Facing a potential three-game losing streak, the Chicago Bears are hoping for Jay Cutler's return.
The Minnesota Vikings surely don't share that sentiment.
With Cutler's status still up in the air, the Bears may have to rely on a better performance from backup Jason Campbell as they try to continue their dominance of the rested Vikings on Sunday at Soldier Field.
Cutler is trying to return from a concussion suffered in a 13-6 home loss to Houston two weeks ago. He sat out Monday's 32-7 loss at San Francisco, while Campbell connected on 14 of 22 passes for 107 yards with one touchdown, two picks and six sacks.
That performance left offensive coordinator Mike Tice itching for Cutler's return against the Vikings (6-4).
"God, I hope (he can play)," Tice said. "I do, I really do. Not anything against Jason. Jason did a remarkable job based on the opportunities he was afforded. We've got to get our guy back."
Cutler has been given the go-ahead to practice on a limited basis, but still has to be cleared by an independent neurologist to play Sunday.
"You trust the doctors and our training staff that we're going to make the right decision for my health, not only in the near future but in my lifetime going forward," Cutler said.
"I think everyone's perspective has changed (regarding concussions) because there is just more awareness, there is more information. (But) it's not going to change the way I play football. It's not going to change my desire to return to the field by any means."
Minnesota would certainly prefer if Cutler had to sit again. He's led Chicago (7-3) to wins in each of his last four starts in this series, with three coming at Soldier Field.
He's tossed 12 touchdowns compared to four interceptions with a 104.5 passer rating in those contests.
The Bears beat the Vikings 17-13 on the road in Week 17 last season as Josh McCown filled in for an injured Cutler. McCown would serve as Campbell's backup if Cutler can't go.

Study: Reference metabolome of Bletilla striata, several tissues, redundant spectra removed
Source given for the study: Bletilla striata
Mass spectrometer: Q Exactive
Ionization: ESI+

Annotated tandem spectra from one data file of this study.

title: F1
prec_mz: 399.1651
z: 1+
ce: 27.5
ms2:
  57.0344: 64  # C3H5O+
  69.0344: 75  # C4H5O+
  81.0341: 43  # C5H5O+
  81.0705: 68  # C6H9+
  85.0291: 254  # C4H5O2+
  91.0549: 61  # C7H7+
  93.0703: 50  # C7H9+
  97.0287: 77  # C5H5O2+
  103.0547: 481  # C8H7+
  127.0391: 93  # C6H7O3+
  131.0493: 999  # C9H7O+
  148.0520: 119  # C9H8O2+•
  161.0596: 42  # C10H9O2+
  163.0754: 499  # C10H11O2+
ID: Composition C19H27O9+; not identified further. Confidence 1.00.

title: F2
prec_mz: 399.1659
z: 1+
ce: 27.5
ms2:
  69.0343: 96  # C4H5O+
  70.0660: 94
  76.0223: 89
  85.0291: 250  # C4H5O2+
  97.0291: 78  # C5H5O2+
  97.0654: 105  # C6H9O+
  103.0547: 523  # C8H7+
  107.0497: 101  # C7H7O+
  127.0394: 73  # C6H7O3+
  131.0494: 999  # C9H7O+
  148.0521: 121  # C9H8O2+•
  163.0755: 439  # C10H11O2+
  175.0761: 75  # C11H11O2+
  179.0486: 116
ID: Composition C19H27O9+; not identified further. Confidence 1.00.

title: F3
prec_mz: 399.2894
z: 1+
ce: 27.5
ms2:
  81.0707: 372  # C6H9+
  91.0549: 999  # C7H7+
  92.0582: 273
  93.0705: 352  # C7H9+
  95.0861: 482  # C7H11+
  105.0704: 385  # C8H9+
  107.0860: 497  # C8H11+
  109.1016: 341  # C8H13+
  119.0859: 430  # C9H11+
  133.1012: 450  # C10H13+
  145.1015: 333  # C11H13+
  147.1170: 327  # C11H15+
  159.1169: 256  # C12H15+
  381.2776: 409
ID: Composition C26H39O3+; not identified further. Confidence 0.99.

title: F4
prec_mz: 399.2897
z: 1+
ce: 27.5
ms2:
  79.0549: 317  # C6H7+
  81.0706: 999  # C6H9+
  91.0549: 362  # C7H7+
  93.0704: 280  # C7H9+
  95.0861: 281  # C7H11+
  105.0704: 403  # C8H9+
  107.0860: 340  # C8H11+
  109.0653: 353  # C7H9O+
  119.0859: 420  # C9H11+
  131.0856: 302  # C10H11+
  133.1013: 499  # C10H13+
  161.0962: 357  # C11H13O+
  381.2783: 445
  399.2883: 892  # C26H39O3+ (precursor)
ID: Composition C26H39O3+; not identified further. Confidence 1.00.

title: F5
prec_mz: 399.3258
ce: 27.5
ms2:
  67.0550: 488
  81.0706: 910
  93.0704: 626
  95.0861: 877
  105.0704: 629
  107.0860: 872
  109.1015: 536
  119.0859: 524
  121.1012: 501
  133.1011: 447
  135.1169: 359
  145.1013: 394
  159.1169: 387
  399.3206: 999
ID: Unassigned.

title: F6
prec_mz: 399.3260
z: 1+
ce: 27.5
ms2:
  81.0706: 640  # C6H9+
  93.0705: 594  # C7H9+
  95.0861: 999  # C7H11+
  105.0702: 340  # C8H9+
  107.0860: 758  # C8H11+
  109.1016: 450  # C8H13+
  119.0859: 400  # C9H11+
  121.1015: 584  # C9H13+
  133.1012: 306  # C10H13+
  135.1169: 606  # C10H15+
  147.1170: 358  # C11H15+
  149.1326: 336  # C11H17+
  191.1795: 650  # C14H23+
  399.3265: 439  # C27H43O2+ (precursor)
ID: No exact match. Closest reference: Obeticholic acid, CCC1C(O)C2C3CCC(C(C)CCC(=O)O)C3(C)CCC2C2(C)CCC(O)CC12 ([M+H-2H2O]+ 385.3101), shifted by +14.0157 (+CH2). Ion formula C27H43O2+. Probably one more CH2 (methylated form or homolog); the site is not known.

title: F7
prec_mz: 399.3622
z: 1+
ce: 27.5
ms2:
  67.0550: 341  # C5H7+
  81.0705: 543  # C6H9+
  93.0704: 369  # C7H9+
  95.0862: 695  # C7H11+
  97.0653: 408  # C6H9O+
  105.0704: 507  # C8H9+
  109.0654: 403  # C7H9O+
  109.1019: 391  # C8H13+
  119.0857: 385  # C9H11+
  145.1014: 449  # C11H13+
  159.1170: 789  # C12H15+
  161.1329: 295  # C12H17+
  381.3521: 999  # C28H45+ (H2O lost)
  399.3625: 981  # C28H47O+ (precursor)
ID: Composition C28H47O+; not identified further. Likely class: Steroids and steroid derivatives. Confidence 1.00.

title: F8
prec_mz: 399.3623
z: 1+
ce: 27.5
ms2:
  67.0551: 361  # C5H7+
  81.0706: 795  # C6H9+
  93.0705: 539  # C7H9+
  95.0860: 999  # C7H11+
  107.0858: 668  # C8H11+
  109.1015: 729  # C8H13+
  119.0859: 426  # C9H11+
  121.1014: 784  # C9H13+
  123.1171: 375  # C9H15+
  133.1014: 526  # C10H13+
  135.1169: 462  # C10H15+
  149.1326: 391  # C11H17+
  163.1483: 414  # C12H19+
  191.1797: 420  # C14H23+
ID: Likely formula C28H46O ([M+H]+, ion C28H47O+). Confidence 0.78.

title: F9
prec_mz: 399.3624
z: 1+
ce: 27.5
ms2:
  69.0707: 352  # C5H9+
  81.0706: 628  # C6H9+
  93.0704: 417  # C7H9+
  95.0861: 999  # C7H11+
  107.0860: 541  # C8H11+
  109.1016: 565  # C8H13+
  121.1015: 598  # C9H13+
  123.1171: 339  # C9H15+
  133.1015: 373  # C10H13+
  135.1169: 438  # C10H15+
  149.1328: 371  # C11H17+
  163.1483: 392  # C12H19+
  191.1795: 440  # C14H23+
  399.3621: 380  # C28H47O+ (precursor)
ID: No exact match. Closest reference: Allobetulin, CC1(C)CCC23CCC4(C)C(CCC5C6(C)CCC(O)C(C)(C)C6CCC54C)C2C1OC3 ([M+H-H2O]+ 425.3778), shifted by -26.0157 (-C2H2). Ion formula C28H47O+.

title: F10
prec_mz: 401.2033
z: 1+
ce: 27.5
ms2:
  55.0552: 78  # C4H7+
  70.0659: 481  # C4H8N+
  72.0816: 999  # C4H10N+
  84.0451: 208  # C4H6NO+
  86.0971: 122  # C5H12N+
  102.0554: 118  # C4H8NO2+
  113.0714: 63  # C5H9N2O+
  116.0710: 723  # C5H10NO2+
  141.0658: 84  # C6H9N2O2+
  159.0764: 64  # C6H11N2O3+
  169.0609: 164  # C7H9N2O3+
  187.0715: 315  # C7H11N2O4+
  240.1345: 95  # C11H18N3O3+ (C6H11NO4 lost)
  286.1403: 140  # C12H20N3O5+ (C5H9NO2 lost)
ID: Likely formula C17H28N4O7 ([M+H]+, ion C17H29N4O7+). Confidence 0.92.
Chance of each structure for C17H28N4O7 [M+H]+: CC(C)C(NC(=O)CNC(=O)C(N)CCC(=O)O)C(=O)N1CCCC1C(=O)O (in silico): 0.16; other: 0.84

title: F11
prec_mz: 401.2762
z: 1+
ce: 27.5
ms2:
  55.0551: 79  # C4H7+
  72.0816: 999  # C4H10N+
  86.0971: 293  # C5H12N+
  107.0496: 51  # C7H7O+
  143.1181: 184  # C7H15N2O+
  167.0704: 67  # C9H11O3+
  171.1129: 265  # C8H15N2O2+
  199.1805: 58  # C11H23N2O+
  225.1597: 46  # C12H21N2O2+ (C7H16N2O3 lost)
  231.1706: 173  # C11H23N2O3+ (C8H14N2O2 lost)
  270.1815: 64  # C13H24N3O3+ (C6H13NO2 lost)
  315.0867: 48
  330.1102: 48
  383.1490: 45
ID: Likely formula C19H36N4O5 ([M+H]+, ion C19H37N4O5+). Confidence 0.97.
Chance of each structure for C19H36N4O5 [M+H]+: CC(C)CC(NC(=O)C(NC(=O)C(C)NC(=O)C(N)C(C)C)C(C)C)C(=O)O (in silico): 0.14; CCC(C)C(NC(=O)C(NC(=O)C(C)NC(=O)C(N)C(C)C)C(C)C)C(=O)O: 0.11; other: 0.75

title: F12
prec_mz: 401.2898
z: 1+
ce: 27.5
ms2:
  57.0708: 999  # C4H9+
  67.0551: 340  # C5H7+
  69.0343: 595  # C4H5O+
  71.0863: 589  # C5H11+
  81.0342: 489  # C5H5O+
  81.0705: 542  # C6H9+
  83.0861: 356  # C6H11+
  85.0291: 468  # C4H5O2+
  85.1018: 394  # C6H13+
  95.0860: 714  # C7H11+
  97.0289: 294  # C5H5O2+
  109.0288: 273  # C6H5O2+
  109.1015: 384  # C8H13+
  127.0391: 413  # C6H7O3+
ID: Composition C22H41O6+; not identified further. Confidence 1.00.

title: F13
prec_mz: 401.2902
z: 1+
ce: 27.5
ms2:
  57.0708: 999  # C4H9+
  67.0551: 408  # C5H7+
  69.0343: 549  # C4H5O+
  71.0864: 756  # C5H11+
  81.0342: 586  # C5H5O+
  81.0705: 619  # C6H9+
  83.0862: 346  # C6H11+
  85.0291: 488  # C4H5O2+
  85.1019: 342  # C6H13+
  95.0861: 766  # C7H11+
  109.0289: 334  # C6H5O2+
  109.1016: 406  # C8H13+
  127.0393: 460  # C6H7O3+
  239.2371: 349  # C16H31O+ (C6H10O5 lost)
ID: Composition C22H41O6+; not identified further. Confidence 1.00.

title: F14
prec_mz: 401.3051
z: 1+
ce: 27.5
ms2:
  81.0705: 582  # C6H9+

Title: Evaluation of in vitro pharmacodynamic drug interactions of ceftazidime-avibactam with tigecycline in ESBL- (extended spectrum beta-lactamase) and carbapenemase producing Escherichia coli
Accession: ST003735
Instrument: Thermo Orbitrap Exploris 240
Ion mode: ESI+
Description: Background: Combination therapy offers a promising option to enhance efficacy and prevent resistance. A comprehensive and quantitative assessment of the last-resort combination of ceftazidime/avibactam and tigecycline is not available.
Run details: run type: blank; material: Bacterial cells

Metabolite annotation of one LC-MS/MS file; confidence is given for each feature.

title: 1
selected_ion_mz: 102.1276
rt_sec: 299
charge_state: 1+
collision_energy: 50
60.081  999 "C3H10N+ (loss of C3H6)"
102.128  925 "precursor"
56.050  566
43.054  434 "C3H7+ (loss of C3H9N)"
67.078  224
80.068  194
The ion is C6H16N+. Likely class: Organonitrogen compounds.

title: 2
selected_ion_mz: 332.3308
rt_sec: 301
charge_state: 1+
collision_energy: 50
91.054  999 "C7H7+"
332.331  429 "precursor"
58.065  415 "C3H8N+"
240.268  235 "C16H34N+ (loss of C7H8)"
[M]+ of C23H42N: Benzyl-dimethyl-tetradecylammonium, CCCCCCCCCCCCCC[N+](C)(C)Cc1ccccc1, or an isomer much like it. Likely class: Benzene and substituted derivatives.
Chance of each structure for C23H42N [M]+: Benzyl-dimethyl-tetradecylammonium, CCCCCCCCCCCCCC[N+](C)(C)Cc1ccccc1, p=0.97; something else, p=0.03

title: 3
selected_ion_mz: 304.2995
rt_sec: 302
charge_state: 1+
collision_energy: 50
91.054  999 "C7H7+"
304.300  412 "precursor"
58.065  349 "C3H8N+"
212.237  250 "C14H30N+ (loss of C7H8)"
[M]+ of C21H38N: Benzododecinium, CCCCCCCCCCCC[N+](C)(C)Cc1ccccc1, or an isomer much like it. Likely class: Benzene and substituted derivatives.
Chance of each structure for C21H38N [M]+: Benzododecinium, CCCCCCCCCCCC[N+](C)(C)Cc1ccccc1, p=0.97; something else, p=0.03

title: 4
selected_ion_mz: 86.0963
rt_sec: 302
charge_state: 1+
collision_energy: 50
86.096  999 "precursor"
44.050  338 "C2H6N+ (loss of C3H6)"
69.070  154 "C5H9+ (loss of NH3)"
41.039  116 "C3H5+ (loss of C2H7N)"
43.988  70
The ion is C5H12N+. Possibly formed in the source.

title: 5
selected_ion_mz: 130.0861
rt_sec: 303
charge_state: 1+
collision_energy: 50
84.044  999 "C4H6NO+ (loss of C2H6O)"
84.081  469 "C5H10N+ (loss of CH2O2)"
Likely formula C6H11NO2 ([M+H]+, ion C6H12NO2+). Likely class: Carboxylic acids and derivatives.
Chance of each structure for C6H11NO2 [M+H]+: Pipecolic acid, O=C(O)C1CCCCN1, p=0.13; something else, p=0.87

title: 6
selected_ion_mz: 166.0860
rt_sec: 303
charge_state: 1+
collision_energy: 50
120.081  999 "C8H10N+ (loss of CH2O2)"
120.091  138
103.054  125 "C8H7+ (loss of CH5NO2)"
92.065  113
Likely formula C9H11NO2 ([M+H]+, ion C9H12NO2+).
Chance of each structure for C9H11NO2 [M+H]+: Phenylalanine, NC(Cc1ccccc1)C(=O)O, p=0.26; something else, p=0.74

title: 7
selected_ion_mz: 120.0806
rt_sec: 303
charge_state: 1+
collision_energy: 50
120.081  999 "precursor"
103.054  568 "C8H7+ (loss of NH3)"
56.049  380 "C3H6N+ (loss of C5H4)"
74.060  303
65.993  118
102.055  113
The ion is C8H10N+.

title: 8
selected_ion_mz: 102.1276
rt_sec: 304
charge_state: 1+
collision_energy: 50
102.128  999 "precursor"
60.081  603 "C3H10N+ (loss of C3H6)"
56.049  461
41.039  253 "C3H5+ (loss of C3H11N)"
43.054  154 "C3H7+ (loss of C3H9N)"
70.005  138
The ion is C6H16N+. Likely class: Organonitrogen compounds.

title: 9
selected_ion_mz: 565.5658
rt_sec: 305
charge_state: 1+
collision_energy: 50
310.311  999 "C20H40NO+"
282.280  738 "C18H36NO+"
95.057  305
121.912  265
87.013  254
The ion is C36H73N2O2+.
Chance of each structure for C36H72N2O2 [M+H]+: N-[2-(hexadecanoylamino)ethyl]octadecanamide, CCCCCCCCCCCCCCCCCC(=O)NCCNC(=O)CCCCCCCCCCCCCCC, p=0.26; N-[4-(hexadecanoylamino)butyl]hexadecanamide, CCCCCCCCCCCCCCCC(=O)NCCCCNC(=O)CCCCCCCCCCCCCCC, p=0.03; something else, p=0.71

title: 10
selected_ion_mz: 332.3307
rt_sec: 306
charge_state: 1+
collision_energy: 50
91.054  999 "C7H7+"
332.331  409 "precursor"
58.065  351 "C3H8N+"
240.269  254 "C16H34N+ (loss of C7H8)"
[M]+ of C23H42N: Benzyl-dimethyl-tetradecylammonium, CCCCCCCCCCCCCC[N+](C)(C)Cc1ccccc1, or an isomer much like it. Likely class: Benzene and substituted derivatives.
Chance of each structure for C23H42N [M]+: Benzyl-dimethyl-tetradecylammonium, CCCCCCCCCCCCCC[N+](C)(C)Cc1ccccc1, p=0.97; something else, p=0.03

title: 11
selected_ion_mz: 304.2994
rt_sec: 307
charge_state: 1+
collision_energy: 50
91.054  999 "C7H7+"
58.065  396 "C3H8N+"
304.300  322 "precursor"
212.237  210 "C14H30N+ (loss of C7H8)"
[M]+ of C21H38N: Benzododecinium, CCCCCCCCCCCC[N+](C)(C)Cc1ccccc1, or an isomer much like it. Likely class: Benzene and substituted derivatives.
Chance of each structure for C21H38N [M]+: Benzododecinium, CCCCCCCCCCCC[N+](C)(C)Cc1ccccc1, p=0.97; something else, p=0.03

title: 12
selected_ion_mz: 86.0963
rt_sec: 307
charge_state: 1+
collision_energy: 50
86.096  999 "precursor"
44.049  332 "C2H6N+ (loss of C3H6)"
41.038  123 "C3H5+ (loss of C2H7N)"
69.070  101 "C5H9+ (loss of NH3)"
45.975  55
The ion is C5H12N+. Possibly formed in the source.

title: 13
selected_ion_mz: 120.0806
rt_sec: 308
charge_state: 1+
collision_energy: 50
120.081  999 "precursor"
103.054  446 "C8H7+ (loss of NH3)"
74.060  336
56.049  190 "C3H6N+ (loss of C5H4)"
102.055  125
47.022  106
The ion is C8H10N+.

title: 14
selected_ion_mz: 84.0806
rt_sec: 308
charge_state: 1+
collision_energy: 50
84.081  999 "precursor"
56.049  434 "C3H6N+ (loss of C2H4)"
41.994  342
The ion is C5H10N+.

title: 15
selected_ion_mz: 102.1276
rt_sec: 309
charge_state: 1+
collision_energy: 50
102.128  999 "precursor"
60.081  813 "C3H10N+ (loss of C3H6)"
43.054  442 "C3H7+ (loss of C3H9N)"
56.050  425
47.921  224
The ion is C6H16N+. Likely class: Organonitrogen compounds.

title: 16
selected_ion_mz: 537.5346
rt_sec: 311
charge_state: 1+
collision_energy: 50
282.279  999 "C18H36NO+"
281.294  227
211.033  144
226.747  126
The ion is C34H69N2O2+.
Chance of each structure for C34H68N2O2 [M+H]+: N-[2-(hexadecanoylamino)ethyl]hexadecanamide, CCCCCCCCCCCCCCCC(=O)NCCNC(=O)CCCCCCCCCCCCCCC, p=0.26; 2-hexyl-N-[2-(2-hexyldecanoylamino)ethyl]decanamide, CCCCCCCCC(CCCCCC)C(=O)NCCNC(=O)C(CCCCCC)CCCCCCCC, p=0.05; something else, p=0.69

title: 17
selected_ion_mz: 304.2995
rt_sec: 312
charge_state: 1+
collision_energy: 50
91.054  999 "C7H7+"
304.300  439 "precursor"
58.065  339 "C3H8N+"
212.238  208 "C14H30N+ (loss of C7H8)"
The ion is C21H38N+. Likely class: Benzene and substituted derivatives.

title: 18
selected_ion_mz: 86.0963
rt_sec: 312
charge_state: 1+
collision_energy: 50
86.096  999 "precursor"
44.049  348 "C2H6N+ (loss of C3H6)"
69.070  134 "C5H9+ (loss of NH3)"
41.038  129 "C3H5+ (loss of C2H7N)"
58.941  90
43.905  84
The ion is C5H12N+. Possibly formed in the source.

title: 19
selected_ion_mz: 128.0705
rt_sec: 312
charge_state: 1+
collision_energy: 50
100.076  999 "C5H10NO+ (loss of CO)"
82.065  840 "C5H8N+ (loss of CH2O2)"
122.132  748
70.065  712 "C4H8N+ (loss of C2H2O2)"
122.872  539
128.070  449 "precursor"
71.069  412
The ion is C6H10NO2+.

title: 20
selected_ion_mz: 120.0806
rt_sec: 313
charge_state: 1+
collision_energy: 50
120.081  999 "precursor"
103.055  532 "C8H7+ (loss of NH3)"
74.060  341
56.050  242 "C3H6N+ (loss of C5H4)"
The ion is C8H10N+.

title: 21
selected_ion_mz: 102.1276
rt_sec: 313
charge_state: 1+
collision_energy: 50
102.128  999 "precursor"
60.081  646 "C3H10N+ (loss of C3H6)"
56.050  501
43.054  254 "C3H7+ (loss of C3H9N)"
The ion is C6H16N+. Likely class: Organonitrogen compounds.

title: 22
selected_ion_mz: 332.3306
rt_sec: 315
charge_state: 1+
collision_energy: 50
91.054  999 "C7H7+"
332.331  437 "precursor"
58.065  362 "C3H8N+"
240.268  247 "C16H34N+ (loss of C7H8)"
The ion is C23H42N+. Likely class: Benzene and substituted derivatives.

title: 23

The Bears have won 10 of the last 11 home meetings with Minnesota, including four in a row. Overall, they've won five straight, one shy of their longest run in the series set from 1983-86.
"You're going to play a great team on their home field, a place that we've struggled at," Vikings linebacker
Another strong performance from
Peterson leads the league with 1,128 rushing yards, averaging 5.8 per carry with seven touchdowns. He's gained 629 of those yards and scored five times on 82 carries over the last four games.
Peterson came up big again prior to the Vikings' bye two weeks ago, carrying the ball 27 times for 171 yards - with 61 coming on a fourth-quarter TD in a 34-24 win over Detroit.
After averaging 138.5 yards per game and 6.2 per carry while scoring eight TDs in his first four games against Chicago, Peterson has been limited to 67.3 per contest - and 3.4 a touch - on the ground while scoring four times in his last four.
The Bears enter this matchup with the league's fifth-ranked defense (311.9 yards per game), but the team seems to be defined by turnovers. Chicago is plus-18 in the turnover department in its seven wins and minus-6 in its three losses.
It didn't force one for the first time all season in San Francisco, and also continued to struggle against the run. The Bears have allowed an average of 131.5 yards on the ground in their last four games - 60.5 more than they surrendered during their first six.
Still, coach Lovie Smith is looking on the bright side since Chicago is tied with Green Bay for first place in the North.
"We have to take 7-3 into it," Smith said. "And I'm not disappointed in us being at the top of our division with the best record, tied for the best record in our division. That's the football team that we are."
The Bears' leaky offensive line has allowed 34 sacks - second-most in the league - and that's great news for
"There has to be a sense of urgency, and this game is as big as it gets this week," Allen said. "Might as well be the Super Bowl for this week. Then we'll move on to next week."